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Oregon's wine economy is expanding, report says
Oregon's wine industry has cultivated growth with a focus on higher-priced, high quality wines and recent numbers show that growth according to an economic impact study from Full Glass Research. The last study was conducted in 2013 and the figures show a 67 percent jump from a $3.35 billion industry three years ago to $5.61 billion in 2016.
The study reviewed 2016 figures from wholesale and retail sales of wine and related industries such as professional services, trucking and tourism.
When the numbers goes up, so does employment, when employment goes up, so does the wages. The total of wine-related jobs in Oregon totaled 29,738 in 2016, up from 17,099 in 2013, for a 74 percent jump. The wine industry was not the only one that benefited from the growth, as wages totaled more than $1 billion for the first time and the state garnered more than $155 million in added taxes, $15 million of that going to Yamhill County.
The market for Oregon wines is shifting with sales of $15-plus bottles of wine growing faster than those under $15 10 years ago.
"Continued success in this direct sales segment is vital for Oregon since consumers pay on average $39 per bottle," Oregon Wine Board Communications Manager Sarah Murdoch said in a press release.
In Yamhill County alone the wine industry brought in $687 million in revenue, $132 million more in wages and totaled 6,758 in related and indirect jobs.
The report also said that Oregon growers continue to achieve the highest average price per ton of grapes and realize the highest average revenues per case. Wine sales in the state increased from $816 million to just over $1 billion in 2016. Nationally, retail sales grew 2.1 percent a year ago while Oregon sales jumped by 17 percent.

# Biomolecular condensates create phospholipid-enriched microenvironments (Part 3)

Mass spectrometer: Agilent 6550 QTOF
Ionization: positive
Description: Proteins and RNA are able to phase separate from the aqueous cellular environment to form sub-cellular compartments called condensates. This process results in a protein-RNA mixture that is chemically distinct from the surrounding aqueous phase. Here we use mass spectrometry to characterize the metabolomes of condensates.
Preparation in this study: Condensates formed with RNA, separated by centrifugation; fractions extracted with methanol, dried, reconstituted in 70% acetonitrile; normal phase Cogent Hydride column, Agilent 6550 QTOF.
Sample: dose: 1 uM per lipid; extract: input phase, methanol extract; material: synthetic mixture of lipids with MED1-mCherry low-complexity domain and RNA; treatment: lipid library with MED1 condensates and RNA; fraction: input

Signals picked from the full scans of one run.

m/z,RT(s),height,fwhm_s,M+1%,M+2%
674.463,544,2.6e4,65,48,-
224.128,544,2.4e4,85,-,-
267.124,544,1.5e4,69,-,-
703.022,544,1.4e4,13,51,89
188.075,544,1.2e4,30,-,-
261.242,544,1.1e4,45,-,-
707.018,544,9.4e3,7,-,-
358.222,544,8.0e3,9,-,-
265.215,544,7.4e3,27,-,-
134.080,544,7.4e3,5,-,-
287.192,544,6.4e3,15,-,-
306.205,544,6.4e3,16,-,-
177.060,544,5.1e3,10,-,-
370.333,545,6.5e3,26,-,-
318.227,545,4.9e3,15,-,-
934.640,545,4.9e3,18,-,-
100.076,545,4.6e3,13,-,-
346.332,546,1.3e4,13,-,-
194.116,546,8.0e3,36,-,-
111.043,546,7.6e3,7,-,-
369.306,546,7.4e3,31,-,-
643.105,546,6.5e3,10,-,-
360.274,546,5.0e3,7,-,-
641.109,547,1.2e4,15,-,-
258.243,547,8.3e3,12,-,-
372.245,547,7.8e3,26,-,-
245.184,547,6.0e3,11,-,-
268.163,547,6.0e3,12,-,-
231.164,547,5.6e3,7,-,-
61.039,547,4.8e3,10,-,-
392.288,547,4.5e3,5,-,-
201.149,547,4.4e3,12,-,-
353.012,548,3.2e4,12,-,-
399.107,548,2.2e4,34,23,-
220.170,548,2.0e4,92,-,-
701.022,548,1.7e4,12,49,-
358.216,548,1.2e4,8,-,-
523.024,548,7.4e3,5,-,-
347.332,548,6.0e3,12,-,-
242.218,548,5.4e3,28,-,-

"It's emblematic of the hard work our growers are putting in day in a day out that we see this growth," Murdoch said. "They don't cut corners. Most everything is crafted by hand, especially with our small to medium-sized producers, which make up the bulk of our state's wineries, and people who go to tasting rooms often are treated to talking with the winemakers working the land themselves."
The tertiary impact on the wine industry and Oregon is the increase in related tourism, which has nearly doubled since 2013. Wine tourists, among those called "leisure visitors," spend more than the average visitor, boosting hotel and restaurant revenues. Leisure visitors often stay in more posh hotels or resorts, go on guided tours and experience the local tourist attractions.
Oregon and its wineries have been increasing their spending on marketing and increasing their visibility and as a result increasing the consumer desire for Oregon's famous pinot noir varietal. Harvests of the state's top grape continues to grow at an average of 8 percent a year because of the demand. Consequently, Oregon has become a fierce competitor California and Italy.
"Positive reviews of Oregon's chardonnay and emerging regions (such as southern Oregon and the Columbia Gorge) are broadening Oregon's offerings and visibility in the market," Christian Miller of Full Glass wrote.
Wine grape acreage increased by 27 percent in three years and wineries crushed 42 percent more grapes. The total acreage of land planted in vines totals more than 6,480 acres in Oregon. In 2013, there was 605 wineries in Oregon, now 725 call the state home.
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